Dennis Rodman is on the Hall of Fame ballot for the second straight year

Pistons and NBA great Dennis Rodman is once again on the NBA Hall of Fame ballot after appearing last year in his first year of eligibility. And for the second straight year, he faces long odds to get enshrined that have little to do with basketball. From NBA.com:

It’s Year 2 of the great debate, of Rodman’s obvious statistical accomplishments as a defender and rebounder against Rodman’s obvious ability to turn off panelists with his personality. But eight consecutive seasons as first- or second-team All-Defense, as voted on by coaches, and another seven consecutive seasons of leading the league in rebounding, a record run, and he didn’t even make finalist last year. If he doesn’t at least advance to that next round this time, it could signal the Worm is forever doomed.

In case voters need a reminder of why Rodman is Hall-worthy, here are some reasons:

  • Standing just 6-foot-7 and being out-weighed by nearly every power forward he faced, Dennis Rodman won seven consecutive NBA rebounding titles.
  • Rodman has the five highest single-season rebounding averages in the last 20 years — his best five years looked like this: 18.7, 18.3, 17.3, 16.8, 16.1. Read those again. Look at the modern NBA. For any guy, let alone a generously-listed 6-7 slim guy playing power forward against beasts like Barkley, Malone and Kemp every night, to put up those numbers is INSANE.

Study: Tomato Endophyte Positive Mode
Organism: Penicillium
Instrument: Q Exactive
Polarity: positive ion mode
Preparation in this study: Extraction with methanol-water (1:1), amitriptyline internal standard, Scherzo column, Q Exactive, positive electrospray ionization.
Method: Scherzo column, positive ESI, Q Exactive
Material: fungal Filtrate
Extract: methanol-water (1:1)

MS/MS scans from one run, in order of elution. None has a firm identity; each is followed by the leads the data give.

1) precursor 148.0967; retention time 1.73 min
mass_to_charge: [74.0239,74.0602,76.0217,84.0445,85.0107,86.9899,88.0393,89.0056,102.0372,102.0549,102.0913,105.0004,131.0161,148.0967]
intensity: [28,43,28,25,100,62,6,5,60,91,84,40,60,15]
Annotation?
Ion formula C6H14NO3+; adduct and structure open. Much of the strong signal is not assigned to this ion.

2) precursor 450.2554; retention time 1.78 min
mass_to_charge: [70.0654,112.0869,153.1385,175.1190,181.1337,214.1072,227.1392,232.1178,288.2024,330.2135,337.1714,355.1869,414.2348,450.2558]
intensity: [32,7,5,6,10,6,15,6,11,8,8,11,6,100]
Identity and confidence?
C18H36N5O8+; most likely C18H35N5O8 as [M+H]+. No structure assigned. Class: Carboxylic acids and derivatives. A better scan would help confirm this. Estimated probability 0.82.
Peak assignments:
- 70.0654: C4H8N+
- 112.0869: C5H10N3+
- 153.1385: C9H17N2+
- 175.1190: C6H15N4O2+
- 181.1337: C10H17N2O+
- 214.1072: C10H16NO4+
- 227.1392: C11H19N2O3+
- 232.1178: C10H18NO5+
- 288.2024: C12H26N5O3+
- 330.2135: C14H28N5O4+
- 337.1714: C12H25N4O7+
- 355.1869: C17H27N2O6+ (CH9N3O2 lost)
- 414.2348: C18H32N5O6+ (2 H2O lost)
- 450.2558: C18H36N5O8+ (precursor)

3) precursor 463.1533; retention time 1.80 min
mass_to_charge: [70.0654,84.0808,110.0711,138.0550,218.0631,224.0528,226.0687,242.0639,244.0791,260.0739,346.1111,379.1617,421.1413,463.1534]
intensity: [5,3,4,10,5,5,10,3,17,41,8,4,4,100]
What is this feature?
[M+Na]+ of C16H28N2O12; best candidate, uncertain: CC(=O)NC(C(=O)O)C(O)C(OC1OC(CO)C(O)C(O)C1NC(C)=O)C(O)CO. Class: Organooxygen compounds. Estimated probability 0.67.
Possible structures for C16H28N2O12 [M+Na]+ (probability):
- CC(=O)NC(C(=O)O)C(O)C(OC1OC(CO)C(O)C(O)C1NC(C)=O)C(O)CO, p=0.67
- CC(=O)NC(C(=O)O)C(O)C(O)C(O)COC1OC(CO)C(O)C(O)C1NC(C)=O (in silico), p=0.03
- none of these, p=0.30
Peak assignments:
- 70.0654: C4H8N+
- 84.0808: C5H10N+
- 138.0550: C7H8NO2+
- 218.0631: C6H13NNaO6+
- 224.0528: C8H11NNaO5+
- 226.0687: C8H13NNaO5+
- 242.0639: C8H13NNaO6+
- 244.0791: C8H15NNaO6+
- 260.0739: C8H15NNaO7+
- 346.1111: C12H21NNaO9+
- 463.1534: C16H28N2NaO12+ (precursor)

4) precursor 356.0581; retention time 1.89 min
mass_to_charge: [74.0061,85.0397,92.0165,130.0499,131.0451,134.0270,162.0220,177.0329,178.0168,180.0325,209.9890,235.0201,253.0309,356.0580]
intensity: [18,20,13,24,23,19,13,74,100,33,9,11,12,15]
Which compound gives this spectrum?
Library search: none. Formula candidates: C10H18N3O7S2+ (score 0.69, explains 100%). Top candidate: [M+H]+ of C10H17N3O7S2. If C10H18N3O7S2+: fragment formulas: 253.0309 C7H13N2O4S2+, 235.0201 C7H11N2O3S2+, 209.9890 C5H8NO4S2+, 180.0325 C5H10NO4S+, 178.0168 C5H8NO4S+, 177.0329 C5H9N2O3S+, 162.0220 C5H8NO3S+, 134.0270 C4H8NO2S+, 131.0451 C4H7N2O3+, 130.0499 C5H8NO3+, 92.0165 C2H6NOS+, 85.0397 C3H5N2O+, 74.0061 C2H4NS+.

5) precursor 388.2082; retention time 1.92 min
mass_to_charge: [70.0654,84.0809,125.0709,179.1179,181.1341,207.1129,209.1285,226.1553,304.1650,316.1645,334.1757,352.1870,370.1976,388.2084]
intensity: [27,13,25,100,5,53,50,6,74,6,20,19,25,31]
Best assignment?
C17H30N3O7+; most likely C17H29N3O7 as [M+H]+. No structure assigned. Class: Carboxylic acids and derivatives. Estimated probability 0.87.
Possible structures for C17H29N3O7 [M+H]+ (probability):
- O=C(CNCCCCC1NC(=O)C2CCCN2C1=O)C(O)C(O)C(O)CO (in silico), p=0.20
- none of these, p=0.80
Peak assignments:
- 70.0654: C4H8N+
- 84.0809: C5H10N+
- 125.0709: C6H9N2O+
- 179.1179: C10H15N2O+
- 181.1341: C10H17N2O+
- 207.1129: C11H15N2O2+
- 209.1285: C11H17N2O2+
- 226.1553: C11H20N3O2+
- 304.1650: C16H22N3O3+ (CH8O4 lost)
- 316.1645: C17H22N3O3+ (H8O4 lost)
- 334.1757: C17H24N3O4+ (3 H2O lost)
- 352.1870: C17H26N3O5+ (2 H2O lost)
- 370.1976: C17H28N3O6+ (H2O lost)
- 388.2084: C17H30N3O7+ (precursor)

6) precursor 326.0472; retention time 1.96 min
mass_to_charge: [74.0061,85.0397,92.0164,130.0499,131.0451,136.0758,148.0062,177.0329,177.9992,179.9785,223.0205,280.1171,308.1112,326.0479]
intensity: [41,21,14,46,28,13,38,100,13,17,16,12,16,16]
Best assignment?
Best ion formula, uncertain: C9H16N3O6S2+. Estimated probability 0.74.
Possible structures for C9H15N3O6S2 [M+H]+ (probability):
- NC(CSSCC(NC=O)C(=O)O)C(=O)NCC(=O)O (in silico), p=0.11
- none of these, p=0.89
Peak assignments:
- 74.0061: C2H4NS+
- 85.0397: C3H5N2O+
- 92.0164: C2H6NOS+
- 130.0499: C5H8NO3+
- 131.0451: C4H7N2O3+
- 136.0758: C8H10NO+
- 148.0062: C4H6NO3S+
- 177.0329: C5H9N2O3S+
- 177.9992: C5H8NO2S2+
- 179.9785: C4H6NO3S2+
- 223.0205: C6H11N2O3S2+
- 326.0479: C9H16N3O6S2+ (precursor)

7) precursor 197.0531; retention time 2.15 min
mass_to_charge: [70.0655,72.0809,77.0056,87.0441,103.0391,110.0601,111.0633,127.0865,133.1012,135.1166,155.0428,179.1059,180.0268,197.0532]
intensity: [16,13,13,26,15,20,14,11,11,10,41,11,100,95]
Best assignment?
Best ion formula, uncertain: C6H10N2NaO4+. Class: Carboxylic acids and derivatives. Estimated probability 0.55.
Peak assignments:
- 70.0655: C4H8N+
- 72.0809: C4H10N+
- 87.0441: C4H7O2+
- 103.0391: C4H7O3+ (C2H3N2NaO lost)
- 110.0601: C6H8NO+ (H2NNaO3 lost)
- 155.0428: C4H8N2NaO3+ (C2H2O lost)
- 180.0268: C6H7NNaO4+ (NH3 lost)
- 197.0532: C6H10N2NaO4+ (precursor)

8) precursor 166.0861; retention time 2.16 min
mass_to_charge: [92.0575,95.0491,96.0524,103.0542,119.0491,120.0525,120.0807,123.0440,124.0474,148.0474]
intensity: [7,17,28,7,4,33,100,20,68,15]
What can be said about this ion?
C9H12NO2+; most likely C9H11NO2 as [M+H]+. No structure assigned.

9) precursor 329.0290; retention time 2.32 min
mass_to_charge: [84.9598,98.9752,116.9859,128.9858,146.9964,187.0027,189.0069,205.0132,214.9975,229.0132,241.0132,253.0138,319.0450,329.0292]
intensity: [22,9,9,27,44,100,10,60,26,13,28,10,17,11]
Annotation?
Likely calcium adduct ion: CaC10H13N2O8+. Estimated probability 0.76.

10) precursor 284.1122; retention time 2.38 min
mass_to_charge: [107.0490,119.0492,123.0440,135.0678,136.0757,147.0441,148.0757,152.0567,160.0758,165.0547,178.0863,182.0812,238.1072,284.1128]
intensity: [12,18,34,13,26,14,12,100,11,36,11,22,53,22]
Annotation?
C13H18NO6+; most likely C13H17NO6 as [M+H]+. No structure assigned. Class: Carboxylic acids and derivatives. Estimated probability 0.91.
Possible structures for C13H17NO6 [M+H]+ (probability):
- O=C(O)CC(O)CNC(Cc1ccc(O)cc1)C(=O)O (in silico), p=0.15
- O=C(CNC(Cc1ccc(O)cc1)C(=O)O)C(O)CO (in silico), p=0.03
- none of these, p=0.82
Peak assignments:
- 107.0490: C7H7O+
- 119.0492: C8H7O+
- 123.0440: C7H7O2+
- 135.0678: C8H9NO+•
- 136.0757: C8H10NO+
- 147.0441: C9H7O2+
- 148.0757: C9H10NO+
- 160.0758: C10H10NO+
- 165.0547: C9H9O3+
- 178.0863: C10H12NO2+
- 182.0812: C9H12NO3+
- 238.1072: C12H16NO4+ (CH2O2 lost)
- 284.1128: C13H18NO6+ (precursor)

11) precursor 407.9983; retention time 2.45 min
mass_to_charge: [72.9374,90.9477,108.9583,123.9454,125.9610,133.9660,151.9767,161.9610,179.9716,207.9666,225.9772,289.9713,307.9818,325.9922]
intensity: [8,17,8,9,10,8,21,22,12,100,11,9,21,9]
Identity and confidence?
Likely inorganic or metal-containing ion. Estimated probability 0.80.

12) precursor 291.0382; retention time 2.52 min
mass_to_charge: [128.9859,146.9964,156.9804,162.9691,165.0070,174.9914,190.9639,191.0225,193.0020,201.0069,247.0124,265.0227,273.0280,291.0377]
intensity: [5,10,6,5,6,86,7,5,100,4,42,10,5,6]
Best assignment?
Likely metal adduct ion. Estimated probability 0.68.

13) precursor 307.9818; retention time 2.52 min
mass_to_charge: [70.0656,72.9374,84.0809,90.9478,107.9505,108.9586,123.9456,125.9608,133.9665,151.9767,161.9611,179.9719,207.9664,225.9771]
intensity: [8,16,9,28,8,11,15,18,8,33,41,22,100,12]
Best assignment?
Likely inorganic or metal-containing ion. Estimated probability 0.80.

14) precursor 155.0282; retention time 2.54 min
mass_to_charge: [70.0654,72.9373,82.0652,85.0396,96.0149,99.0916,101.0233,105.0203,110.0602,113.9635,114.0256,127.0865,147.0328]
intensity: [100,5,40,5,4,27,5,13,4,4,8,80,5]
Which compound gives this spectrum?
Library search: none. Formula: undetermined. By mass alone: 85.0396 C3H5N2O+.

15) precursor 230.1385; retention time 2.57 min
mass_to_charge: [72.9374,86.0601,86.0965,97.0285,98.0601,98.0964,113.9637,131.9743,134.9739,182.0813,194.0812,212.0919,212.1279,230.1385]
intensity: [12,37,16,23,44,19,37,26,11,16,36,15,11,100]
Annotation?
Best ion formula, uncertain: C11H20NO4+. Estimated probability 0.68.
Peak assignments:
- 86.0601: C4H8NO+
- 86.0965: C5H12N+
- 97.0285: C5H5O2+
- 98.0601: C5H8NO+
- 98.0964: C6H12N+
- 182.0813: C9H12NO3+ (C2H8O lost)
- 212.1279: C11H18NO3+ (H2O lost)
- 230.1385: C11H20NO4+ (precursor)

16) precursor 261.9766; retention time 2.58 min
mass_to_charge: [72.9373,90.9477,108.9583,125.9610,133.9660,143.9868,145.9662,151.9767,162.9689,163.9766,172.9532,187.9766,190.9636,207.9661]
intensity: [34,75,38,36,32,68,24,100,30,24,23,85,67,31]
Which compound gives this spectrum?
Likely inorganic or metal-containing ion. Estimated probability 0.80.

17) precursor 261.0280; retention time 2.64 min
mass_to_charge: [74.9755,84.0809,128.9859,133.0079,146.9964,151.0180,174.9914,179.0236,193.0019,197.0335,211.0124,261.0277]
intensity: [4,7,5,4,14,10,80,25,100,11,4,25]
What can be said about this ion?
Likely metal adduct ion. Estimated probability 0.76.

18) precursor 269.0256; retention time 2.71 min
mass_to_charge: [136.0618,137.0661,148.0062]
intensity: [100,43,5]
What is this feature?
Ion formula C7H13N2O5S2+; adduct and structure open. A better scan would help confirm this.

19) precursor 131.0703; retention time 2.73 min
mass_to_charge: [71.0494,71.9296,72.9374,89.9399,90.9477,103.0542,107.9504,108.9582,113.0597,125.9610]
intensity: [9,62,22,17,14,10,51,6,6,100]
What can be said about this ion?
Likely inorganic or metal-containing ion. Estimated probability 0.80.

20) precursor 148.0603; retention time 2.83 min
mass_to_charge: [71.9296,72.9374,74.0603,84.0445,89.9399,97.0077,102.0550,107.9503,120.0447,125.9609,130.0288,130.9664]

• Charles Barkley’s best was 14.6. Shaquille O’Neal has never averaged more than 13.7. Dwight Howard has never done better than 14.2. Ben Wallace hasn’t been better than 15.4. Tim Duncan’s best is 12.9. Kevin Garnett’s best is 13.9. Those guys are all phenomenal rebounders, and Rodman’s numbers don’t just slightly beat them. They obliterate them.
  • Look at the best NBA single-season rebounding averages. Before you get to Kevin Willis at No. 95, only five of the top seasons occurred after 1980. All five of those are Dennis Rodman seasons. The other names in that top 94 are guys like Bill Russell, Wilt Chamberlain, Kareem Abdul-Jabbar, Wes Unseld, Moses Malone, Bill Walton, et. al. In short, it is Dennis Rodman and a bunch of Hall of Fame pioneers of the game.
  • Rodman’s career rebounding average is 11th best in NBA history. Nine of the 10 players in front of him (the underrated ABA great Mel Daniels being the exception) are in the Hall of Fame.
  • Rodman’s rebound rate — the total percentage of available rebounds he grabbed while on the court — is the best in NBA history.

It’s a tough sell to convince writers to enshrine Rodman when his own team hasn’t even done the right thing and retired his No. 10 jersey (sorry Greg Monroe … I like you, but that’s not your number). Hopefully more people on a national level realize that Rodman was one of the most unique talents of his era, and just because he wasn’t a scorer doesn’t mean he couldn’t control a game with rebounding and lockdown defense.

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